THE PUBLICIST: NASCAR's wide-reaching PR efforts achieve divine results

Lingerie. Cell phones. Candy...products heretofore not affiliated with "good 'ol boy" stock-car racing. But this is not your dad's NASCAR. Once the dominion of cigarette and beer companies, stock-car racing is widening its appeal to previously untapped markets.

Lingerie. Cell phones. Candy...products heretofore not affiliated with "good 'ol boy" stock-car racing. But this is not your dad's NASCAR. Once the dominion of cigarette and beer companies, stock-car racing is widening its appeal to previously untapped markets.

"Forty percent of stock-car fans are women," says NASCAR corporate PR director Andrew Giangola. "For the first time, we're reaching out to them through previously overlooked media outlets such as women's magazines and programs like Oprah." Brand loyalty is why male race fans are sports marketing's most coveted audience, and NASCAR hopes to engender that same devotion among female enthusiasts. The organization is also reaching out to minorities through its newly formed diversity council, which sponsors urban youth racing schools and grants scholarships to ethnic universities. Though I saw few black faces in the crowd at the recent Daytona 500, I did see one African-American driver, Bill Lester, in the wild Friday night truck race. NASCAR is determined to add drivers and fans of color to a sport which has exploded in popularity over the past three years, thanks to TV exposure and PR. This rising star power (not to mention Ben Affleck's presence) lured entertainment outlets like Access Hollywood, People, and Us Weekly to this year's Daytona races, along with film director Simon Wincer, whose new Imax feature about stock-car racing premieres March 12. Another Hollywood connection to this year's race was Mel Gibson's The Passion of the Christ, which sponsored one of the cars. Paul Lauer, the production company's marketing director, told me the partnership came about after the film's Dallas screening several months ago captured the eye of CEO Norm Miller, veteran racecar sponsor and Christian film backer. "The spectators here are an appropriate target audience, but this is a film with a universal message that offers a very powerful, emotional movie-going experience, regardless of religious affiliation," says Lauer. The film's star, Jim Caviezel, posed for photos with the aforementioned Affleck at a pre-race press conference, prompting one sportswriter to quip, "The guy who played Jesus and the guy who thinks he's God." Perhaps in another nod to divinity, the race was won by Dale Earnhardt Jr., whose revered father was killed competing at Daytona three years ago.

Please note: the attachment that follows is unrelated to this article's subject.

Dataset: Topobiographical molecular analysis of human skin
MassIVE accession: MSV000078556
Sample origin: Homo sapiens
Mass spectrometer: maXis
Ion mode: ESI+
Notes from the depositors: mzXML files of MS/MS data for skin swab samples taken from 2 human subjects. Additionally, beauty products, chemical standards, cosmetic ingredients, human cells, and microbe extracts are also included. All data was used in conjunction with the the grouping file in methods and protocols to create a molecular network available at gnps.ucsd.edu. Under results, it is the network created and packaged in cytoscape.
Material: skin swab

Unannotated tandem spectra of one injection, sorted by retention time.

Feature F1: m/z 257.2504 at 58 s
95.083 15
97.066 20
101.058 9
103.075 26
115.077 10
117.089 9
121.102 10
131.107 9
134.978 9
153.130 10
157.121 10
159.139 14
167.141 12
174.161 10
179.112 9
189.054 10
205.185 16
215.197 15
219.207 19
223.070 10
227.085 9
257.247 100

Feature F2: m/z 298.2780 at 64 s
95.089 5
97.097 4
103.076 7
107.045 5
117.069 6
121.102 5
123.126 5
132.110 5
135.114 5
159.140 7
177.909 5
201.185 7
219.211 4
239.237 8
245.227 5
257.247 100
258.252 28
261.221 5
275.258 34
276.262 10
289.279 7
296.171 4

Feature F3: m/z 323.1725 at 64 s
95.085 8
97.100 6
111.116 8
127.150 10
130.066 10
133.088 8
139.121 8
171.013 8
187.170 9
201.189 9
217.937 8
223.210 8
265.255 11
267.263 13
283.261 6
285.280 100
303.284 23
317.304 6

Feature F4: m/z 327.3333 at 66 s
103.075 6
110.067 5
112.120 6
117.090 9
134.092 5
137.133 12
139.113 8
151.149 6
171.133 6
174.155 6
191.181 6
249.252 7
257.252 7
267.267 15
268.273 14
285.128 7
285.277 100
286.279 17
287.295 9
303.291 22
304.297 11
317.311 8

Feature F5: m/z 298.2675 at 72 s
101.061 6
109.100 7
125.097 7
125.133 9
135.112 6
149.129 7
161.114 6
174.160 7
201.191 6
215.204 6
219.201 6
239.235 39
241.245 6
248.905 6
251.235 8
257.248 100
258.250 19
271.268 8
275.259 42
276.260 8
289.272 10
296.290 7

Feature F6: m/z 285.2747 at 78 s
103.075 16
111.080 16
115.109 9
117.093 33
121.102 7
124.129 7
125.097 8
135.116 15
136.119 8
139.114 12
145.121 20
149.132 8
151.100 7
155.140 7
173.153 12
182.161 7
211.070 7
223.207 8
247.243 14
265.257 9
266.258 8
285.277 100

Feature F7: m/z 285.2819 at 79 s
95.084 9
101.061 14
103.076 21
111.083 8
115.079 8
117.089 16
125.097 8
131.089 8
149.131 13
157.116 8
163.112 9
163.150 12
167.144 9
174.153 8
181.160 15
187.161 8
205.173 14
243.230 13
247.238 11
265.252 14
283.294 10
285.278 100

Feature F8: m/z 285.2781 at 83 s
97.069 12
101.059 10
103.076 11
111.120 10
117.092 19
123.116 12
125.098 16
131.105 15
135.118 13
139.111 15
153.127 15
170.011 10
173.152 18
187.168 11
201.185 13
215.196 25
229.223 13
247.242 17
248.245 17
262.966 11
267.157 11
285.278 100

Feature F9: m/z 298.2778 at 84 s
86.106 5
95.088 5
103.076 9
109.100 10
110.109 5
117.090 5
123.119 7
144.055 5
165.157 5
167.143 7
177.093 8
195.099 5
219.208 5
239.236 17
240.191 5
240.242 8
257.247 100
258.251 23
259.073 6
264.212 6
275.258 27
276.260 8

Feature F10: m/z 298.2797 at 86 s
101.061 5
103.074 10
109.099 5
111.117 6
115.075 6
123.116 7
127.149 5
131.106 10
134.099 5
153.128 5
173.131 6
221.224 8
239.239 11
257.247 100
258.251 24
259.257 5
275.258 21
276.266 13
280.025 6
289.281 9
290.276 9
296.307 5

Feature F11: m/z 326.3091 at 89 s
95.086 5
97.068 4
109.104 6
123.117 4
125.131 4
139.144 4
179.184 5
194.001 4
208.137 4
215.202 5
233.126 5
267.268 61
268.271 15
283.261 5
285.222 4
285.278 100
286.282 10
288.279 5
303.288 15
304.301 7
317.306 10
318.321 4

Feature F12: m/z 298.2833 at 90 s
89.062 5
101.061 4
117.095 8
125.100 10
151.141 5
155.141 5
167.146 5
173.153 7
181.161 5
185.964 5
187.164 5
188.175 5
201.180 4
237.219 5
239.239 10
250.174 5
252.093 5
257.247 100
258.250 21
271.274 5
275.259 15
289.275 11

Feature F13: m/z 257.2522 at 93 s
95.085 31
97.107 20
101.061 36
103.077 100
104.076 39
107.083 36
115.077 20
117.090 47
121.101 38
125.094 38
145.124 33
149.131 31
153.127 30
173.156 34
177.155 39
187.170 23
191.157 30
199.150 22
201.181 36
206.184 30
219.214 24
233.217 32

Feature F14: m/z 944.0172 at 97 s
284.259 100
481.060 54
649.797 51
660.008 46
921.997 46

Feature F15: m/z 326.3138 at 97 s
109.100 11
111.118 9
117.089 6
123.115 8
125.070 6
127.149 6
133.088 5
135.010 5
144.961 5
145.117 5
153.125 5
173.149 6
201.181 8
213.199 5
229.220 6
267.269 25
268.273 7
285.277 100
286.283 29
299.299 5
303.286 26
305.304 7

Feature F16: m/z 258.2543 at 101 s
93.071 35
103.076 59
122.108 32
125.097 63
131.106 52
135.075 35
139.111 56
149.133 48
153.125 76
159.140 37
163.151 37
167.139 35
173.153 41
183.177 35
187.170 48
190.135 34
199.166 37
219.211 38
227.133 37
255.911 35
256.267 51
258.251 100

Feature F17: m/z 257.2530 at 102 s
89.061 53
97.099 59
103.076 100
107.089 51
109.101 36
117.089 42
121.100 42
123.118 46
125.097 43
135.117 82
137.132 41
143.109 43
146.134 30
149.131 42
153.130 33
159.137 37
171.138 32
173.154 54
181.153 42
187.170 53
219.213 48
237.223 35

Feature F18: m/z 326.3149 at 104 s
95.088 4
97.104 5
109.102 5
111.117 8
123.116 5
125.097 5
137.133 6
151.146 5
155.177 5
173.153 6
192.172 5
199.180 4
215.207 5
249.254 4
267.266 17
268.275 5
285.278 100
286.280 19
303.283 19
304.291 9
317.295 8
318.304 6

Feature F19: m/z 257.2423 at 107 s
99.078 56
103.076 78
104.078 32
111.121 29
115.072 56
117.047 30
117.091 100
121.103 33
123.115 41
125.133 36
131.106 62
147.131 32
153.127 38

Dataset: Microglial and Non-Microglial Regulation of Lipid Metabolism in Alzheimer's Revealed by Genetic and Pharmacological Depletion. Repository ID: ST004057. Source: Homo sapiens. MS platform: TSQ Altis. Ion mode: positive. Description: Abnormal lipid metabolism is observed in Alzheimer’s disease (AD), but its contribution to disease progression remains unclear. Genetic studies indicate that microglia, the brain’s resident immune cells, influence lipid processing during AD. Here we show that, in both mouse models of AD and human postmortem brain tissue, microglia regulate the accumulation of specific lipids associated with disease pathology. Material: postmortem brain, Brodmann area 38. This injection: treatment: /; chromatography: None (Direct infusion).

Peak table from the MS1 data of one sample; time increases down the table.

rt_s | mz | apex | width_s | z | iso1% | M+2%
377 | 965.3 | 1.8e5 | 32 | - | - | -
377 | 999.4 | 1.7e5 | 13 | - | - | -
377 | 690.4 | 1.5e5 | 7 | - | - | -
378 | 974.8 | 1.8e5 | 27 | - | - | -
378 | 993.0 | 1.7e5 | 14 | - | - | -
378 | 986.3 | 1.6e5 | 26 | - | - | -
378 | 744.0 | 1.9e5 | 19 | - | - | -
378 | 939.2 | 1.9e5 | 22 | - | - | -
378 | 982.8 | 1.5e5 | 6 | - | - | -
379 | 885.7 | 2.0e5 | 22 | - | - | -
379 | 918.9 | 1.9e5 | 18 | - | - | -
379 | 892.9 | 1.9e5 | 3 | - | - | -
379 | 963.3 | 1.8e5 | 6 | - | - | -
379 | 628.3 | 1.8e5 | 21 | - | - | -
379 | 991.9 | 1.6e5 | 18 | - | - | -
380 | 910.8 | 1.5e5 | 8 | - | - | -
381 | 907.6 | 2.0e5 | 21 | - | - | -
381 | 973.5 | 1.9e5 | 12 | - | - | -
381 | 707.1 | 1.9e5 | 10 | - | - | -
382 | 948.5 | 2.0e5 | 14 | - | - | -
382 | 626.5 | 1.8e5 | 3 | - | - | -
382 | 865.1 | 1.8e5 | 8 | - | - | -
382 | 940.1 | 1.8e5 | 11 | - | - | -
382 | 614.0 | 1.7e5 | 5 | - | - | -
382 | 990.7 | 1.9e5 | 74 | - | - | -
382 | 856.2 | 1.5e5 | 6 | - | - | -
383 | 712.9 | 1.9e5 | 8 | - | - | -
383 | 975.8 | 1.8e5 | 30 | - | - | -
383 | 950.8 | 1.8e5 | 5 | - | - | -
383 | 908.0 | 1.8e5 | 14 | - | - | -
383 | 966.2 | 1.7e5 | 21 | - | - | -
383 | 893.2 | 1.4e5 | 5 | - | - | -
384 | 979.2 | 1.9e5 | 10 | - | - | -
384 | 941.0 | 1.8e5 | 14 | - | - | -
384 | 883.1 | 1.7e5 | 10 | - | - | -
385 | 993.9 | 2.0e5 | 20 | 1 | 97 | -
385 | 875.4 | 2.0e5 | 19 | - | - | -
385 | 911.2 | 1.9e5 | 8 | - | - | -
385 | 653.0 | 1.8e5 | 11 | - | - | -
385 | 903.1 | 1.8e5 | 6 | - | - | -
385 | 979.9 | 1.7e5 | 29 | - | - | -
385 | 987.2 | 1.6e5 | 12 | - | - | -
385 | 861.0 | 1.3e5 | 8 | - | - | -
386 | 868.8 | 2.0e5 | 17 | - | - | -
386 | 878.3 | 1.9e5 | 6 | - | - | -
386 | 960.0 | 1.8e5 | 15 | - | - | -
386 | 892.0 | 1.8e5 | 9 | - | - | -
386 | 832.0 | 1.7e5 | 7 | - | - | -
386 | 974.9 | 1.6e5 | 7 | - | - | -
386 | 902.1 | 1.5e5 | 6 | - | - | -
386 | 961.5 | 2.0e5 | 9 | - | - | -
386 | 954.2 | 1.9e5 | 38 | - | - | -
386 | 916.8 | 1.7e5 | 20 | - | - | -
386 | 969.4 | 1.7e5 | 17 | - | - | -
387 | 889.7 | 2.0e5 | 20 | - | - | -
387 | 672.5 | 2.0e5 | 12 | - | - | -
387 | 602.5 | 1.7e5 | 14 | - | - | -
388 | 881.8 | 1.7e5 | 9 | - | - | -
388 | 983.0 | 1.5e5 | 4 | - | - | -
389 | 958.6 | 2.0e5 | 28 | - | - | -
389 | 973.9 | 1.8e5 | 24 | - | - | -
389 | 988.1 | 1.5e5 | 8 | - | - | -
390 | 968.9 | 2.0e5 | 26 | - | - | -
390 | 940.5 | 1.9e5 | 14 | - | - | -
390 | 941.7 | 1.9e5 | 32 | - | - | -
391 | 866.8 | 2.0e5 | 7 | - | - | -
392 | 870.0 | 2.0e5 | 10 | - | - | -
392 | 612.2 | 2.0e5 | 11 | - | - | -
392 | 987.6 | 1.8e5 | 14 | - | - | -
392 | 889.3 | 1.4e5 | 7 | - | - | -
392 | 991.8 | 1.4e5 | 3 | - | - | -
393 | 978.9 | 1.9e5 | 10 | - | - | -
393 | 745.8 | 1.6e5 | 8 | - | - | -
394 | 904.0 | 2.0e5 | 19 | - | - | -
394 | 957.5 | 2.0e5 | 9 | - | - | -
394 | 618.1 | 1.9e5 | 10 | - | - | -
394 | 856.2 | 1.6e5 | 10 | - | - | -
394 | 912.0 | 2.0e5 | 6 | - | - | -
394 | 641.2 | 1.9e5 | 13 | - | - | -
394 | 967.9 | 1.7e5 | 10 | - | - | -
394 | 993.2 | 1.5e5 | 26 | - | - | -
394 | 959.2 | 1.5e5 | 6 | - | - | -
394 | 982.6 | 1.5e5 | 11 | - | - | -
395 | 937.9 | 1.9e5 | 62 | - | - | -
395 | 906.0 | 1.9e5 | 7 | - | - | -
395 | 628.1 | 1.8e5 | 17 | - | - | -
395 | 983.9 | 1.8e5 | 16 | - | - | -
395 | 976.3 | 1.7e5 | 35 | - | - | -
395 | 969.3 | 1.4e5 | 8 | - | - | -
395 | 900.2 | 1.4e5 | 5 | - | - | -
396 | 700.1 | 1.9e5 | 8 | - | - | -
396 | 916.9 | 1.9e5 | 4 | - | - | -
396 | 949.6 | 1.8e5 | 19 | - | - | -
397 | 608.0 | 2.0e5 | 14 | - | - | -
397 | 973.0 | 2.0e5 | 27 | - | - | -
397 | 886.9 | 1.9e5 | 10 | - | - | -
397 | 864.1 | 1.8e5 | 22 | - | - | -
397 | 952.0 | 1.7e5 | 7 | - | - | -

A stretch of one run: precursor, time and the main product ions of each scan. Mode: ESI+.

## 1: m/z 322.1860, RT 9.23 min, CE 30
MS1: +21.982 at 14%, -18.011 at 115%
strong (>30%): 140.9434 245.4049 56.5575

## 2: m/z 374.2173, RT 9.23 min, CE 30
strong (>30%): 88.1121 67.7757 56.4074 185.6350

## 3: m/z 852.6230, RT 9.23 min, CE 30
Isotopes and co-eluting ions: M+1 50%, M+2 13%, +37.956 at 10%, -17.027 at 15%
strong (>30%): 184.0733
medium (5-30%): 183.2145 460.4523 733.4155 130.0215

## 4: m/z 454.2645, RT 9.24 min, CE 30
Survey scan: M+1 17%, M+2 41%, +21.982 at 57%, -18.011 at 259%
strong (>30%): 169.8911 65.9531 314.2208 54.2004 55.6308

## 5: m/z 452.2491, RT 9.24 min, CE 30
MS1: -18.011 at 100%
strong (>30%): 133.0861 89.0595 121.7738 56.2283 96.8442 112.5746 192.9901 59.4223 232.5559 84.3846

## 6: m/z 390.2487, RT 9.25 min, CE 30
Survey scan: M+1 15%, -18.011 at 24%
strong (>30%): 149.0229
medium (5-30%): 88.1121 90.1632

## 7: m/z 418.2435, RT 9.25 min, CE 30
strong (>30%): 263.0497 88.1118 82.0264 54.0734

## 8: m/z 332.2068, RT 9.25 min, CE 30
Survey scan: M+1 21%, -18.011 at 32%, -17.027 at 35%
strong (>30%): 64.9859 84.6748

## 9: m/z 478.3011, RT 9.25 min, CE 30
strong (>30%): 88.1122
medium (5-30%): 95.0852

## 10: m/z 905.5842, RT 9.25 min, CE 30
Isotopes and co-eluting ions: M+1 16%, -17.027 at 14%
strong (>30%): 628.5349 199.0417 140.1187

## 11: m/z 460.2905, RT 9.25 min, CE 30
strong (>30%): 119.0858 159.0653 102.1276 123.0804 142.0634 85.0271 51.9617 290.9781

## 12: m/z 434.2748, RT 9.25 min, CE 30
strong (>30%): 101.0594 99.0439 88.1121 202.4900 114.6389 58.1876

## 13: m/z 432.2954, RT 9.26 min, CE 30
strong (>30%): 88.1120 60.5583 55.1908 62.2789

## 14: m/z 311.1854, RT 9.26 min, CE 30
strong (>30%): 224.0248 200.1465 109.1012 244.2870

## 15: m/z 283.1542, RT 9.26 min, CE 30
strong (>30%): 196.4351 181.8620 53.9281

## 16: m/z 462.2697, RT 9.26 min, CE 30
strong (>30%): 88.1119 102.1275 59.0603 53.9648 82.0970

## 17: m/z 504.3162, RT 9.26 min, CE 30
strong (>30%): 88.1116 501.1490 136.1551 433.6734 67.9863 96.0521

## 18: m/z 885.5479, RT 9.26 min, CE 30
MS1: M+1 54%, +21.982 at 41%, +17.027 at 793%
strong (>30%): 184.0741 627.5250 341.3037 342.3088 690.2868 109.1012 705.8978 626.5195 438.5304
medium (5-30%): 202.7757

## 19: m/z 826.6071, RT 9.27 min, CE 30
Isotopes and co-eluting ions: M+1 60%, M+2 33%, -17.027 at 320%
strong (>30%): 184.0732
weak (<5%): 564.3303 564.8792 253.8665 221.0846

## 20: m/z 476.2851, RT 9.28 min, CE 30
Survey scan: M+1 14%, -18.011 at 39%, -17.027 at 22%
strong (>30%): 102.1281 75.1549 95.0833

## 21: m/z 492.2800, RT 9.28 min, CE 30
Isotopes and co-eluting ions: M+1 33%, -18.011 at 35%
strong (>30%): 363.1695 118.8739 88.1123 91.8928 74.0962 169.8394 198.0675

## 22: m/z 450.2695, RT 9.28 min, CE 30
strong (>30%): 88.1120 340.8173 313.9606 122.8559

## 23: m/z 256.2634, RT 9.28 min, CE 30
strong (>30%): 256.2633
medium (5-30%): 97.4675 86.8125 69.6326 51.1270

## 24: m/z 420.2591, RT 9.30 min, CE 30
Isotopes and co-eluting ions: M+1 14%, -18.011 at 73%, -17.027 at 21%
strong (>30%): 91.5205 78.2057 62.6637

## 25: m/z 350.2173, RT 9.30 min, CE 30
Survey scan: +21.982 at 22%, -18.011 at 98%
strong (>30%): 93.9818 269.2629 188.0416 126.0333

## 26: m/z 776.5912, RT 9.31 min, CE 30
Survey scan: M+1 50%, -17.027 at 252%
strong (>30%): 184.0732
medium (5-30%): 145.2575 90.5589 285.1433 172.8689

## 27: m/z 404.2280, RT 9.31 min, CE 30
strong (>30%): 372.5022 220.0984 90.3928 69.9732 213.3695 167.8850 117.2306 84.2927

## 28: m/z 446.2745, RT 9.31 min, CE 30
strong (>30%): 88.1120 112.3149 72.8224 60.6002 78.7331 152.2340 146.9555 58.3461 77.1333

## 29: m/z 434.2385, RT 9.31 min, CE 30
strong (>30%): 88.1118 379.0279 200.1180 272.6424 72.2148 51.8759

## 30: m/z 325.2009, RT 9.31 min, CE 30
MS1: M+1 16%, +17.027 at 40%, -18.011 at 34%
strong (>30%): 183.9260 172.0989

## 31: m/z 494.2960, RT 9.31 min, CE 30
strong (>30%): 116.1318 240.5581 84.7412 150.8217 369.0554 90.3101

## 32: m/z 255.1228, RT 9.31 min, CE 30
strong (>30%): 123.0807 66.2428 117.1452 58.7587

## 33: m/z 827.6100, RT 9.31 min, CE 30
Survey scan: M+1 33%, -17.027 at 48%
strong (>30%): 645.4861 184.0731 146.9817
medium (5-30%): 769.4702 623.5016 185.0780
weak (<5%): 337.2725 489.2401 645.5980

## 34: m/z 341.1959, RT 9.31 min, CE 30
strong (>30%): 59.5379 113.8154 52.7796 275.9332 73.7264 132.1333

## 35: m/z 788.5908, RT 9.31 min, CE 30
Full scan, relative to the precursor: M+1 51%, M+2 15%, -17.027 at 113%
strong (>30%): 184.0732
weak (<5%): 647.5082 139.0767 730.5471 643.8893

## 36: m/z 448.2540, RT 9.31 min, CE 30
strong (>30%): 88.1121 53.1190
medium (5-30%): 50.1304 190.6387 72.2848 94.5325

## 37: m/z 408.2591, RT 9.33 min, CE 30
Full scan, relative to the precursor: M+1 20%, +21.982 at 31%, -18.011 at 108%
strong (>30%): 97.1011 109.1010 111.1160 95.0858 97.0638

• Lawrence Mitchell Garrison is an LA-based freelance publicist and writer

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